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Pashman v. Chemtex Inc.

decided as amended.: July 17, 1987.

HOWARD B. PASHMAN, PLAINTIFF-APPELLANT,
v.
CHEMTEX, INC., DEFENDANT-APPELLEE



Appeal from a judgment of the United States District Court for the Southern District of New York, John M. Walker, Judge, granting defendant's motion for summary judgment.

Oakes, Meskill, and Pratt, Circuit Judges. Oakes, Circuit Judge (dissenting).

Author: Pratt

PRATT, Circuit Judge:

This appeal from a grant of summary judgment against plaintiff Howard Pashman requires us to assess the meaning of "pretax profits", as used in Pashman's employment agreement with defendant Chemtex, Inc., 664 F. Supp. 701. This agreement called for Pashman to receive a "participation of ten [10] percent of the pretax profits on all sales made by" him. Because the meaning of this contract is clear, and as applied to the sale at issue entitled Pashman to no more, and perhaps less, than he has already received, we agree with the district court that Pashman raises no "genuine issue of material fact", Fed. R. Civ. P. 56, and therefore affirm.

BACKGROUND

Much of the factual background of this case is undisputed. In 1977 Pashman went to work for Chemtex as a salesman of paint plants. His compensation was established by a clause in his employment contract that provided:

Your compensation for these services will be a participation of ten [10] percent of the pretax profits on all sales made by you. A draw against this participation in the amount of $3,500 per month will be paid to you monthly. Participation will be paid, net of draw, on the basis of 50% payable on contract effectuation and 50% payable on the acceptance of the plant by the customer.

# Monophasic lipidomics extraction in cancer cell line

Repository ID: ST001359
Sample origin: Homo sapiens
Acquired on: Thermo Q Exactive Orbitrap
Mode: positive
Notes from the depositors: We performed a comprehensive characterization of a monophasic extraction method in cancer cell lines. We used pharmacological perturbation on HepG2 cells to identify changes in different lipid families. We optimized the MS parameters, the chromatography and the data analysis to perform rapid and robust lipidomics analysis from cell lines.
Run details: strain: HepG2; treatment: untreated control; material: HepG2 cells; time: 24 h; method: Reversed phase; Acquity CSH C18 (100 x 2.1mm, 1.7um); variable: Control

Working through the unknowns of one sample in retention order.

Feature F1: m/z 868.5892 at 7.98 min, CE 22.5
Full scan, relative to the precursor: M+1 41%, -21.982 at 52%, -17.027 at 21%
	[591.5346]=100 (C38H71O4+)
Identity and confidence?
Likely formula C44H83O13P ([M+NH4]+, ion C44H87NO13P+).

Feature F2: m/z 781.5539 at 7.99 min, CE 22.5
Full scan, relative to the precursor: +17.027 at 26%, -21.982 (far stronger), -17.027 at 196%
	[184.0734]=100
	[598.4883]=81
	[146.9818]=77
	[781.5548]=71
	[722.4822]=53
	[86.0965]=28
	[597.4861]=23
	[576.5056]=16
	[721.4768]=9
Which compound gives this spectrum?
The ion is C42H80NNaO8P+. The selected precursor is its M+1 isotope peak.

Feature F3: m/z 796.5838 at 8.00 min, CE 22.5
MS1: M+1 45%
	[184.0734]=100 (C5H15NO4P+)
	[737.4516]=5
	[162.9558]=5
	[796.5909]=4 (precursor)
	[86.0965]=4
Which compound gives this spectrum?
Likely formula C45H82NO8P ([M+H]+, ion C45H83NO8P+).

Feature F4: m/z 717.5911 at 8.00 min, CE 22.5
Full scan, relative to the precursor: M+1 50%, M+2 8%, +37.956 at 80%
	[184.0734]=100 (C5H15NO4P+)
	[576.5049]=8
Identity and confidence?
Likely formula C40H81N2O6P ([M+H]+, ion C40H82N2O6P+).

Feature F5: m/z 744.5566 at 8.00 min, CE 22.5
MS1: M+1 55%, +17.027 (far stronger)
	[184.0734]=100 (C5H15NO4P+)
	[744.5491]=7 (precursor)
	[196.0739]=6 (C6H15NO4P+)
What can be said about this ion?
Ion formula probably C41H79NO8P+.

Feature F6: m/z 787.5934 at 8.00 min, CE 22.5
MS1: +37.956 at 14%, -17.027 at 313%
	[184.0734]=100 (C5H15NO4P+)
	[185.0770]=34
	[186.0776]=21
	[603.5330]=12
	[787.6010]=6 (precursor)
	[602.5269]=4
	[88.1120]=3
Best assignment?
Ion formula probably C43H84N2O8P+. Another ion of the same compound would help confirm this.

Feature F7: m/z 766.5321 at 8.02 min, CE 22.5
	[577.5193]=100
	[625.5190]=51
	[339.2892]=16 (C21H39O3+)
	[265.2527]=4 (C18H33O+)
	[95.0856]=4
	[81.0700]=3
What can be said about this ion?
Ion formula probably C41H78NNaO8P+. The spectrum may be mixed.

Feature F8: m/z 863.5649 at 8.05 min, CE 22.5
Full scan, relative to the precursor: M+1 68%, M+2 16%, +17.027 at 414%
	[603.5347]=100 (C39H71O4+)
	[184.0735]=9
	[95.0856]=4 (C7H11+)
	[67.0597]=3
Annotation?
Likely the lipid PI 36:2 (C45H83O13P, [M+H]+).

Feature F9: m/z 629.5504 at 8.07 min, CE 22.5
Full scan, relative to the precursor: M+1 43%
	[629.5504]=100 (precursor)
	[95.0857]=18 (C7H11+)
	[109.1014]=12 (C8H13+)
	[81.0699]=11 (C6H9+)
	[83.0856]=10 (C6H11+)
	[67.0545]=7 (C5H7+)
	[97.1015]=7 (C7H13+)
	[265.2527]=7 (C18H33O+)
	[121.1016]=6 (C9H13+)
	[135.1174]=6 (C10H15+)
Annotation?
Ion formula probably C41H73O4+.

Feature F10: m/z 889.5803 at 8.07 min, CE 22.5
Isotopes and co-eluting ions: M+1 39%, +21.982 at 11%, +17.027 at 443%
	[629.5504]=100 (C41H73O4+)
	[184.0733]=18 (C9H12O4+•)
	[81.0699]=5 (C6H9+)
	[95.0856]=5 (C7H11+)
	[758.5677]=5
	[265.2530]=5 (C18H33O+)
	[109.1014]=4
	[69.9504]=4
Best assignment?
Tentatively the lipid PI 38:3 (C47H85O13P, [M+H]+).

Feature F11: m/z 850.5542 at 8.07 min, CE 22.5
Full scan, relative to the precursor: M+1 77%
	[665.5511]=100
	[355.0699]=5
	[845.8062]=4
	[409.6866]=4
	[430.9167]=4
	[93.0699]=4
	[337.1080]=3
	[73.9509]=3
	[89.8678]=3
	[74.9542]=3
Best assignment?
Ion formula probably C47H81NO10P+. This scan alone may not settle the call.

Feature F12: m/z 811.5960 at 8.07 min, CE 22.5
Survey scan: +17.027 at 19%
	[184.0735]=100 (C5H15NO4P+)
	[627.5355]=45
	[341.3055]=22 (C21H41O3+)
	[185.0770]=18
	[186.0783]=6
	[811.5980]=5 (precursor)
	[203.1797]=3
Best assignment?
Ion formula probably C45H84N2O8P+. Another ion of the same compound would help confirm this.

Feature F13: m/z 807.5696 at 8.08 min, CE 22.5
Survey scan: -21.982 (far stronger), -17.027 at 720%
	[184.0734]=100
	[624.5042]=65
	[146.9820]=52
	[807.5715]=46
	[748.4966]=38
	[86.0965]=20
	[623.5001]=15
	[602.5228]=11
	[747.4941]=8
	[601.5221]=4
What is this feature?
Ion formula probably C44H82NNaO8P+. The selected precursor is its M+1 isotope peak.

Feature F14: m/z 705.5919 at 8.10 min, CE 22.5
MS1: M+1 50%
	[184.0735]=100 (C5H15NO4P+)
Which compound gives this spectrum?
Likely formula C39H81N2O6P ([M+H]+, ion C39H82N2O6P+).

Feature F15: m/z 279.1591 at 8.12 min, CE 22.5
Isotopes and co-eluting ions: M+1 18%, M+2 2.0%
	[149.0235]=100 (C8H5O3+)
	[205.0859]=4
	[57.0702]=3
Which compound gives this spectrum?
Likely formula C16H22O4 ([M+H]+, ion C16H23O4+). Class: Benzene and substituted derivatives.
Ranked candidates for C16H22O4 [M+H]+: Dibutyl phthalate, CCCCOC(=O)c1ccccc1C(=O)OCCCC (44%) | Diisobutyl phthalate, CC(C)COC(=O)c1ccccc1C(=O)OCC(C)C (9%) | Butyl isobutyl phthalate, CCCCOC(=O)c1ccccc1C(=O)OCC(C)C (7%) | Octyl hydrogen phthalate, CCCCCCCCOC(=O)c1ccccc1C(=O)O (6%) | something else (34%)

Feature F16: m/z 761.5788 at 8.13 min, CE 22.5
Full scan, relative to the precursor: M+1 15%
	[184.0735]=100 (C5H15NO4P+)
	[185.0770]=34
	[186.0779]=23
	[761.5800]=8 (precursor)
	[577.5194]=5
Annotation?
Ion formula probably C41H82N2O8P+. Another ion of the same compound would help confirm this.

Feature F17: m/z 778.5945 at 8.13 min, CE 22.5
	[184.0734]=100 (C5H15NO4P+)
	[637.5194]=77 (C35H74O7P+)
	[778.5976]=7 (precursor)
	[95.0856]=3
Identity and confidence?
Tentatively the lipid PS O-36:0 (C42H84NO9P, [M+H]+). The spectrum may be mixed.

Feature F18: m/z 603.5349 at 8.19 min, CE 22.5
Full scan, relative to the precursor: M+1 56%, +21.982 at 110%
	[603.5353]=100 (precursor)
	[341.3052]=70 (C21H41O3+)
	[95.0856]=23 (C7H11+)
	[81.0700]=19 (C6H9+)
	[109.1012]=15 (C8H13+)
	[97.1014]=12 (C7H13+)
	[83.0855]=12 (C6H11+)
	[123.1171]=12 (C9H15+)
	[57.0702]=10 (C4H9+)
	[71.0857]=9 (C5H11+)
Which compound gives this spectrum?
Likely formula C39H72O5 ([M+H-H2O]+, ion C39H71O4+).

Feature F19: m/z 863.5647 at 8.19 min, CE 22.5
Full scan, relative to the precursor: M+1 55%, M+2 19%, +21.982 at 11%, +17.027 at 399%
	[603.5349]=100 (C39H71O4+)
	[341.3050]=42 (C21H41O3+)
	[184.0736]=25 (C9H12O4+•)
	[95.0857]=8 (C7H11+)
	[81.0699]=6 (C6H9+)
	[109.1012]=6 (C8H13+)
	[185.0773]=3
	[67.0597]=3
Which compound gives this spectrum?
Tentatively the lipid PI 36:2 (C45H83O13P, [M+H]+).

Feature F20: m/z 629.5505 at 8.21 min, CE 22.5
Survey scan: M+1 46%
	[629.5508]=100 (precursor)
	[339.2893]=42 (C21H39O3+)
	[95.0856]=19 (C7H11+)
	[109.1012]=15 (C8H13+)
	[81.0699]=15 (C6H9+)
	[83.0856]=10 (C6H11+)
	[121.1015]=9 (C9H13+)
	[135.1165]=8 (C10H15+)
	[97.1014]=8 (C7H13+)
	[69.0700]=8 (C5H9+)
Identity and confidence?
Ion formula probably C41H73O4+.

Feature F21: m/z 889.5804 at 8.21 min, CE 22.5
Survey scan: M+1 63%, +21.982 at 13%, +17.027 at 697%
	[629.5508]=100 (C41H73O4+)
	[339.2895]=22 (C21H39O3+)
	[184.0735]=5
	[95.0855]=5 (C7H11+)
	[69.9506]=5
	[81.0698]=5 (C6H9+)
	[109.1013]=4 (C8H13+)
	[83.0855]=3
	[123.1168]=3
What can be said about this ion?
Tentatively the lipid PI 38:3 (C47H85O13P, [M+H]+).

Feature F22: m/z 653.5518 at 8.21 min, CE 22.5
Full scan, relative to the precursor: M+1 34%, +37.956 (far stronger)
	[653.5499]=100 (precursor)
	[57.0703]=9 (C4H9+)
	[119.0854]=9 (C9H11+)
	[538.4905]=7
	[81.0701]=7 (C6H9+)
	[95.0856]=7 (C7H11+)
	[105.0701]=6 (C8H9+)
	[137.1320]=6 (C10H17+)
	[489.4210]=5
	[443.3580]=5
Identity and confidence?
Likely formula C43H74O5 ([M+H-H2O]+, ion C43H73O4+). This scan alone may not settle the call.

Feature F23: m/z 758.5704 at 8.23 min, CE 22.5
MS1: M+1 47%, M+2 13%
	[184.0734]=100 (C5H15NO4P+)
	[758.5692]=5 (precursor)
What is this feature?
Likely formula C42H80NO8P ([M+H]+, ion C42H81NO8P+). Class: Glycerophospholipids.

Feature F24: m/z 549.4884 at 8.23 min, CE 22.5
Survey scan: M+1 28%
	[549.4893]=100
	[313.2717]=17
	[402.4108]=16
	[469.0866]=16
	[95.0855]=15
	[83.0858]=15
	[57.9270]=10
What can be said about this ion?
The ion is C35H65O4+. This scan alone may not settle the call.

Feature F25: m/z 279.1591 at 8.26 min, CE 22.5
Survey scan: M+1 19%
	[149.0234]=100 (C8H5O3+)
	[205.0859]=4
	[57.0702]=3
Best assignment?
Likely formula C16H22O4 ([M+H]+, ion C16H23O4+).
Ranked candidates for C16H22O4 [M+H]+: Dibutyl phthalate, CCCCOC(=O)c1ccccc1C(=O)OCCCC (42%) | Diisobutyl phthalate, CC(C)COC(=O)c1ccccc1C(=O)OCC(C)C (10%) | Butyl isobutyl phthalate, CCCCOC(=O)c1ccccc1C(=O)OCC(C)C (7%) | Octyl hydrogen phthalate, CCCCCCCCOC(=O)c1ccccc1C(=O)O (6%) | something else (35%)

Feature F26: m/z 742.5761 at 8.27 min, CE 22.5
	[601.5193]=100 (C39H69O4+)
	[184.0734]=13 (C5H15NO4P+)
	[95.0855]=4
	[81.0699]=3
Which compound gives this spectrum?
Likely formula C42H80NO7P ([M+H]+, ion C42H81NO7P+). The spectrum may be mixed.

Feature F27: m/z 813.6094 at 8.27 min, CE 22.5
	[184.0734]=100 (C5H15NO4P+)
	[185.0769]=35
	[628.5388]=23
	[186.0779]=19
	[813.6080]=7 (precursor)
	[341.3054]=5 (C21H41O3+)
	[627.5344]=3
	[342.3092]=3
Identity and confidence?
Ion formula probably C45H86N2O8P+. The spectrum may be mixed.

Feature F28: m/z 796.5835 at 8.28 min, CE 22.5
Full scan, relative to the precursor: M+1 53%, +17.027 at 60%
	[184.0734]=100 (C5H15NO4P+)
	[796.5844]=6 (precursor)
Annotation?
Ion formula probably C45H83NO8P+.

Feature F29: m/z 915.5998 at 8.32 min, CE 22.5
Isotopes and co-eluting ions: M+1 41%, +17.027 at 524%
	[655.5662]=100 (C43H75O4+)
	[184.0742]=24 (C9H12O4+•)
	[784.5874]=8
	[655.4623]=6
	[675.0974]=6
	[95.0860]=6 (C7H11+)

Under this agreement Pashman participated in the sale of only one plant, to Egyptian businessman Adel Khalil. The plant was to be constructed in Egypt.

By the terms of the sale, Chemtex agreed to sell its "equipment, formulae, and technical services" to Khalil for $7.6 million. Khalil, Chemtex, and another party (Issa Nakleh) formed an Egyptian corporation, the Egyptian-American Paint Company, to facilitate the transaction and eventually purchase the plant from Khalil. Chemtex holds 36.67% of the equity in the company, Khalil holds 60%, and Nakleh the remaining 3.33%.

In April 1981, three years after negotiating the Egyptian sale, Pashman quit his job at Chemtex. Based on his draw-against-commission, he had received a total of $162,752 from Chemtex.

Later in 1981 the terms of the sales agreement between Chemtex and Khalil were altered. The sales price increased from $7.6 million to $10.1 million, and Chemtex formed an Austrian subsidiary, as a condition of obtaining Austrian financing, to export many of the materials and equipment to be used in the project.

In 1985, Pashman filed suit against Chemtex alleging that he should receive 10% of the $10.1 million sale price received by Chemtex, less the $162,750 he had already drawn. While his prayer for relief asked for damages of $5 million, it appears that his actual claimed damages are $847,250.

Chemtex moved for summary judgment, submitting documents showing it had actually lost money on the transaction, approximately $722,000. Since the deal generated no profits for Chemtex, it argued that Pashman is entitled to no commission and thus that Pashman was in fact $162,750 ahead.

In response, Pashman argued that the term "profits" in his contract actually meant "gross revenues", and that Chemtex's accounting -- which deducted costs from total revenues -- was therefore ...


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